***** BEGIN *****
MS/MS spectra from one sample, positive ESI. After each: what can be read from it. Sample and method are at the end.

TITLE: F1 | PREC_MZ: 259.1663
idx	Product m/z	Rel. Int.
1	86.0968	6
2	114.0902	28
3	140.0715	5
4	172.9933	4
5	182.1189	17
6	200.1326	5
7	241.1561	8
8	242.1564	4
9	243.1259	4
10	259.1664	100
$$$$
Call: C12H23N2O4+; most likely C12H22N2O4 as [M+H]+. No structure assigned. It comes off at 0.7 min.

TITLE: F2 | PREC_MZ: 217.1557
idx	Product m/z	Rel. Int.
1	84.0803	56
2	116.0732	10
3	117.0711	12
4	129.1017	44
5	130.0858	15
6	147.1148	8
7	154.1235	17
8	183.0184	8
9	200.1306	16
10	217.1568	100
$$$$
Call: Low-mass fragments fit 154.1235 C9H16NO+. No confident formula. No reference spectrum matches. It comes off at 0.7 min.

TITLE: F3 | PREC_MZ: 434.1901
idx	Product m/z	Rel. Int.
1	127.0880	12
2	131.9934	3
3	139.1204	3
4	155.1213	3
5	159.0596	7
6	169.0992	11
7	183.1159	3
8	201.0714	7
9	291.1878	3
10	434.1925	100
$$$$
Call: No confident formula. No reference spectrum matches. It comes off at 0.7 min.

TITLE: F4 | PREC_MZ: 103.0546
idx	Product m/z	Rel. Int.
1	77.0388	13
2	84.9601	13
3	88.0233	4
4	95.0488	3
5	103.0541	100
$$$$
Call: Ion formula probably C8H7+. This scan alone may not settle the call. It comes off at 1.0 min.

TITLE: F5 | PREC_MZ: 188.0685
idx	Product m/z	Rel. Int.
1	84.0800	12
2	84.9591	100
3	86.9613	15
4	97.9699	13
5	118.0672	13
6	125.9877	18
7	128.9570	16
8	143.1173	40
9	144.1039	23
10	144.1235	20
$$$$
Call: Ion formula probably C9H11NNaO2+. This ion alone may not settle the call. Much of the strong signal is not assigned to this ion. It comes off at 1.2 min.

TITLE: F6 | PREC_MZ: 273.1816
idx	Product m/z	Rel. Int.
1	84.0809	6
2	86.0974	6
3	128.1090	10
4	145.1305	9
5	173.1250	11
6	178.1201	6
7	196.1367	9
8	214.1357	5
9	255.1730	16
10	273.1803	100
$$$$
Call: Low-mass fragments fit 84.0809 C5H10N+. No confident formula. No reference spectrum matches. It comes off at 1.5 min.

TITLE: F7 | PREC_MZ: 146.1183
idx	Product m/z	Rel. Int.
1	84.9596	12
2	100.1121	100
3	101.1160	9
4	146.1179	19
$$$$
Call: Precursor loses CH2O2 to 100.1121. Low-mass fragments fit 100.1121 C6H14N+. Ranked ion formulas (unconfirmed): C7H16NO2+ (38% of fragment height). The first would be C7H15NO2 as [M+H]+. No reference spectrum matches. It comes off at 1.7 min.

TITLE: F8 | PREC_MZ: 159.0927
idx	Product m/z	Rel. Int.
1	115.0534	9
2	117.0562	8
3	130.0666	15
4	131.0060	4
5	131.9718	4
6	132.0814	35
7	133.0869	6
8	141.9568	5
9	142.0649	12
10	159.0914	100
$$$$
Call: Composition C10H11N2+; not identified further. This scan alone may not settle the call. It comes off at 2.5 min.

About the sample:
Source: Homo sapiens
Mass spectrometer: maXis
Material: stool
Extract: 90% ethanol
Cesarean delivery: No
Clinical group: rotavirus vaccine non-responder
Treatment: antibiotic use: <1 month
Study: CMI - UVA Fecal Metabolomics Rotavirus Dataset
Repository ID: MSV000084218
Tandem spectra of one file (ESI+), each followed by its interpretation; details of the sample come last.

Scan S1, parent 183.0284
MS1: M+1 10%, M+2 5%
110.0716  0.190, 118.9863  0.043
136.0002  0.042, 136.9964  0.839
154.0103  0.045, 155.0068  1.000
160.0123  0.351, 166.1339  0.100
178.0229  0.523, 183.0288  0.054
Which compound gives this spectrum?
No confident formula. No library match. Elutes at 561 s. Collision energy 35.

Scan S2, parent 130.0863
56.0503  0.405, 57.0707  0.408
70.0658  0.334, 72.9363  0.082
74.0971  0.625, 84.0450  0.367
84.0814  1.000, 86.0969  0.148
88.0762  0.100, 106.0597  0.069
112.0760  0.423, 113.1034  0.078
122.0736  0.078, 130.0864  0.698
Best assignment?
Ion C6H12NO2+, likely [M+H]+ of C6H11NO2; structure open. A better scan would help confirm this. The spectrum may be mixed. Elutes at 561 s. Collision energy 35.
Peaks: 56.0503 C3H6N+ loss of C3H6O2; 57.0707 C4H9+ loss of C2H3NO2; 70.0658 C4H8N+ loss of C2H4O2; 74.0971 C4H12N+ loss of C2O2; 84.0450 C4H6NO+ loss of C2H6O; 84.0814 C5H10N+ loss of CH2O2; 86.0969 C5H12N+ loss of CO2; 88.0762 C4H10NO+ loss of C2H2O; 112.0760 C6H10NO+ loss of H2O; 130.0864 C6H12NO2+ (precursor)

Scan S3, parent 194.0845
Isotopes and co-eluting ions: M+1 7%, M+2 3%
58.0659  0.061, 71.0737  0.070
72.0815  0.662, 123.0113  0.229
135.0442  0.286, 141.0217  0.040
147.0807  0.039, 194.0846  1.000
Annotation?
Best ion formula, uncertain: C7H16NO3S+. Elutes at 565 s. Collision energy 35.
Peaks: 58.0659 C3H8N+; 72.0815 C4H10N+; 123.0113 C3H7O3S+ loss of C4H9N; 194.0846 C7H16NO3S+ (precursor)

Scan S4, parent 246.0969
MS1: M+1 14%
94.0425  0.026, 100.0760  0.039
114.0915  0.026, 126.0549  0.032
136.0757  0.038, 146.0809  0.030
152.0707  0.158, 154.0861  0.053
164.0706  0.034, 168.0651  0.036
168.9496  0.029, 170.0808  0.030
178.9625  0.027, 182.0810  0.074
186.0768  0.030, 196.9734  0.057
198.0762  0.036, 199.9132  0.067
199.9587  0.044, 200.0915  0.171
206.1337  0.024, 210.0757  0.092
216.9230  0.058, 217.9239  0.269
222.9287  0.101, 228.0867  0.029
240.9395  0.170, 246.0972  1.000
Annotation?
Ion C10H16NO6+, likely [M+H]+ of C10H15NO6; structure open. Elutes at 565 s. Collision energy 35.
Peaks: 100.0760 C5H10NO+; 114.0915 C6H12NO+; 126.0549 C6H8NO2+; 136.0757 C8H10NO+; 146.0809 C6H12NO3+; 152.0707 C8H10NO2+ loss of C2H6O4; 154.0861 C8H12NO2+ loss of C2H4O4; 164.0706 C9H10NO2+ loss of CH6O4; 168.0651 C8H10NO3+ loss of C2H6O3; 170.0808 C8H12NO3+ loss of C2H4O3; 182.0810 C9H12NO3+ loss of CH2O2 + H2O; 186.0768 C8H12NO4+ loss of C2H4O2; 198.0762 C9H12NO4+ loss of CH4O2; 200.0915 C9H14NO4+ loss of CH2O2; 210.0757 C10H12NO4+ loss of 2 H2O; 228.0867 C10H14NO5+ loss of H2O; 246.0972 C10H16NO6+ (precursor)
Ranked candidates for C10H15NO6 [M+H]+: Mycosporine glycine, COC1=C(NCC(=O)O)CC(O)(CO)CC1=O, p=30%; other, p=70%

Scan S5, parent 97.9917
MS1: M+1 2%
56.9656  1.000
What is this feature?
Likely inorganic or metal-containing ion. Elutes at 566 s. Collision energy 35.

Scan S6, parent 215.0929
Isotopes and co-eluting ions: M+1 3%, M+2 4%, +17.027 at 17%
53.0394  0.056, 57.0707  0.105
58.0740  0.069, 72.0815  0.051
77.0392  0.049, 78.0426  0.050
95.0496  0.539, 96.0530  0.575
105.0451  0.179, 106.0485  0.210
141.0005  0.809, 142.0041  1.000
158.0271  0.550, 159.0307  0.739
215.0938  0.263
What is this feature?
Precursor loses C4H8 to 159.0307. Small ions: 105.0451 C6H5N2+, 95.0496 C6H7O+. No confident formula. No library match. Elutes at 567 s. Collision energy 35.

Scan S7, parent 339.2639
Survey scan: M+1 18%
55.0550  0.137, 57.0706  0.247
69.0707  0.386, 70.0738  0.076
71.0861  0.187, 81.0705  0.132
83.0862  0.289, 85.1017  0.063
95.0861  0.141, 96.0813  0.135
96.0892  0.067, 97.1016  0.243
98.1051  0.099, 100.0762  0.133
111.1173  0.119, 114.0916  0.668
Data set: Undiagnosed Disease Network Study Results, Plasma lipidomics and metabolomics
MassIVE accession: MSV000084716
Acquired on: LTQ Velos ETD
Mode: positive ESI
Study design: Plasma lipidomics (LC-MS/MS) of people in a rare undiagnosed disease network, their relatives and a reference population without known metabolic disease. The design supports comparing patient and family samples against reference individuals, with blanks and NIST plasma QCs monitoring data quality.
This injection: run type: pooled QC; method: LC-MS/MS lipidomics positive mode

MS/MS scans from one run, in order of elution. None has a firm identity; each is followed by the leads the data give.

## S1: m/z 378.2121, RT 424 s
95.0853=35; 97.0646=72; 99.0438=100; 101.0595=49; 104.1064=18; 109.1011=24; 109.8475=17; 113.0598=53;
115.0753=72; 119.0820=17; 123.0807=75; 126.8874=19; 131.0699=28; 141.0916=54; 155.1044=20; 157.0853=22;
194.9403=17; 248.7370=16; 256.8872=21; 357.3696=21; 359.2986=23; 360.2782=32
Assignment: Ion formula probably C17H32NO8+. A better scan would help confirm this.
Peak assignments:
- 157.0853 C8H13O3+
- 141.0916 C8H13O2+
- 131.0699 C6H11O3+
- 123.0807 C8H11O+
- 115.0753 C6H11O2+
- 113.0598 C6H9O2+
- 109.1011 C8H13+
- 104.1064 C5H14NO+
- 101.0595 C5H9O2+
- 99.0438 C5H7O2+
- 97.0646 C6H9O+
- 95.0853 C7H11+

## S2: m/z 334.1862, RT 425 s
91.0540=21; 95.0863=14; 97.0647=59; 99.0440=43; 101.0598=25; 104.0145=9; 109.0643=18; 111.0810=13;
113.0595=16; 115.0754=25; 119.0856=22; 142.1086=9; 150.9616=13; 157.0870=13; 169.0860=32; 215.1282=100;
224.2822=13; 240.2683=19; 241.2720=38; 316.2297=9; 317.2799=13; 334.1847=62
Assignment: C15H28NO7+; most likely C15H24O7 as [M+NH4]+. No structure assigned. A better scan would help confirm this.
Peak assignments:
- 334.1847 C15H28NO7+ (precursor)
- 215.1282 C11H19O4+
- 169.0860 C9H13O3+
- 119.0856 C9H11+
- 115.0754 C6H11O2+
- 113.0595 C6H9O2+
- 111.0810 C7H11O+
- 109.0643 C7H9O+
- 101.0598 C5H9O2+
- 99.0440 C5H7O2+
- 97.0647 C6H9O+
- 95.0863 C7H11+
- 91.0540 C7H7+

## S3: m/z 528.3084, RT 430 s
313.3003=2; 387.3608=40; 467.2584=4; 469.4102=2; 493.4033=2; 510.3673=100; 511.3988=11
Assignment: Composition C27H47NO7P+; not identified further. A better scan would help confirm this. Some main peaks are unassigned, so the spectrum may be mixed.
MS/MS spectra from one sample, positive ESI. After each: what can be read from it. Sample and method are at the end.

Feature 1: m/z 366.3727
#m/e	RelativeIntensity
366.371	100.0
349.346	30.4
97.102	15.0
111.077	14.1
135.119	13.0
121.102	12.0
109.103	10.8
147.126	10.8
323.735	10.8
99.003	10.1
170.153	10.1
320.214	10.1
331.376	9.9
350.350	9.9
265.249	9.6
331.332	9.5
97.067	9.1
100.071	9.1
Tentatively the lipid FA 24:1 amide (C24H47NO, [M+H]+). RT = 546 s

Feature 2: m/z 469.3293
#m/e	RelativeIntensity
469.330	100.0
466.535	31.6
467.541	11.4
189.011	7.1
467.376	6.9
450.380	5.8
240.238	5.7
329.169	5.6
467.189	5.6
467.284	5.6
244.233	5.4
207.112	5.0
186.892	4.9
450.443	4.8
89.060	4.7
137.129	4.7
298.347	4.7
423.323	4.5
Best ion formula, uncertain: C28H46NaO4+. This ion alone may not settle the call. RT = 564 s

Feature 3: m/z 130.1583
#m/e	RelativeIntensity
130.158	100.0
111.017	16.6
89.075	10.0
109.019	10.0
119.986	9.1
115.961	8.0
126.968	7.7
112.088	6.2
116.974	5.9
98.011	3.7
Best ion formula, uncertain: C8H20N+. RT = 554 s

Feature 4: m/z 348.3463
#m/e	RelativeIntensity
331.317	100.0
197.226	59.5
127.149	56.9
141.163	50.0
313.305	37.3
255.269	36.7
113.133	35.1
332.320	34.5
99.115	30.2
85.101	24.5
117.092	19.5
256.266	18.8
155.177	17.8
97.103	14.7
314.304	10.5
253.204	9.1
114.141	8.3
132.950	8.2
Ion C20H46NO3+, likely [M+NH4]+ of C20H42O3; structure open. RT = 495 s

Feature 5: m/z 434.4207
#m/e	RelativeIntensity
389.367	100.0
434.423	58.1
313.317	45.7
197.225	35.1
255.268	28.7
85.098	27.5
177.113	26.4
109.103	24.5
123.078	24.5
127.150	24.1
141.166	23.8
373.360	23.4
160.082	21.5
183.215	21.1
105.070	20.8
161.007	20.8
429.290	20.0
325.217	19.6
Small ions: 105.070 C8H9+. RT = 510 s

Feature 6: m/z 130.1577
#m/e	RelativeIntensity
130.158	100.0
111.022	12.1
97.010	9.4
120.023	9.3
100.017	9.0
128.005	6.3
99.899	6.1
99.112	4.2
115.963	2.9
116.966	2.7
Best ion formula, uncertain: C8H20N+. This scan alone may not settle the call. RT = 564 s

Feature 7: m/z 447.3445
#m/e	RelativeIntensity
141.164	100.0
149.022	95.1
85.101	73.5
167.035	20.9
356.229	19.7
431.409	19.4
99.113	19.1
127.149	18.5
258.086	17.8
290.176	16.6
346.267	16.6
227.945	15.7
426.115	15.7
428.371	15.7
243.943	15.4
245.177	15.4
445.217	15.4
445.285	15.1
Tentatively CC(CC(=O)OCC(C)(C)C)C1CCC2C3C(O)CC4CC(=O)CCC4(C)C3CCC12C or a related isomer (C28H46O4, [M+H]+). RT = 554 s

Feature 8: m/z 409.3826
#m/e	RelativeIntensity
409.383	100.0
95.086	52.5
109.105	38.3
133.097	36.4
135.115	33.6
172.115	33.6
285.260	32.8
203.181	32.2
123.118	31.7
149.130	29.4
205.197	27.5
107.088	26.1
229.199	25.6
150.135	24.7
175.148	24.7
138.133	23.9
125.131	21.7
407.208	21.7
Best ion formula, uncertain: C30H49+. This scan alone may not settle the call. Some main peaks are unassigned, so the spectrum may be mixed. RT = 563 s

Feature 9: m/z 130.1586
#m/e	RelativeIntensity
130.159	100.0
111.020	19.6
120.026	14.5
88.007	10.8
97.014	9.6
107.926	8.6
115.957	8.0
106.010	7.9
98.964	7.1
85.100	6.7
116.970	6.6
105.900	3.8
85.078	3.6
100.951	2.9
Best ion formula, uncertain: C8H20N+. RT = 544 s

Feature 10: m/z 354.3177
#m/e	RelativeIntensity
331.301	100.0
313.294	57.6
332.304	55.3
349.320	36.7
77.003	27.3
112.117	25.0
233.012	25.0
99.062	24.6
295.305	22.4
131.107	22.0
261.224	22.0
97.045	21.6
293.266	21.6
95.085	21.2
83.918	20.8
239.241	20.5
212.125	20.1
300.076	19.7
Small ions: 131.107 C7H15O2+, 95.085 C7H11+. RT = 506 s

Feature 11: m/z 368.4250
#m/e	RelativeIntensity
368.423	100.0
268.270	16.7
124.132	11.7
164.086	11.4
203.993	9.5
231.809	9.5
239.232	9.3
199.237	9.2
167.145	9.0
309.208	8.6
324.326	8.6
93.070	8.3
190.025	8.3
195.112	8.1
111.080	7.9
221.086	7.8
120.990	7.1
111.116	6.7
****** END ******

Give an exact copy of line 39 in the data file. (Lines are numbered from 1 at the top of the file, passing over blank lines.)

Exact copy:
8	201.0714	7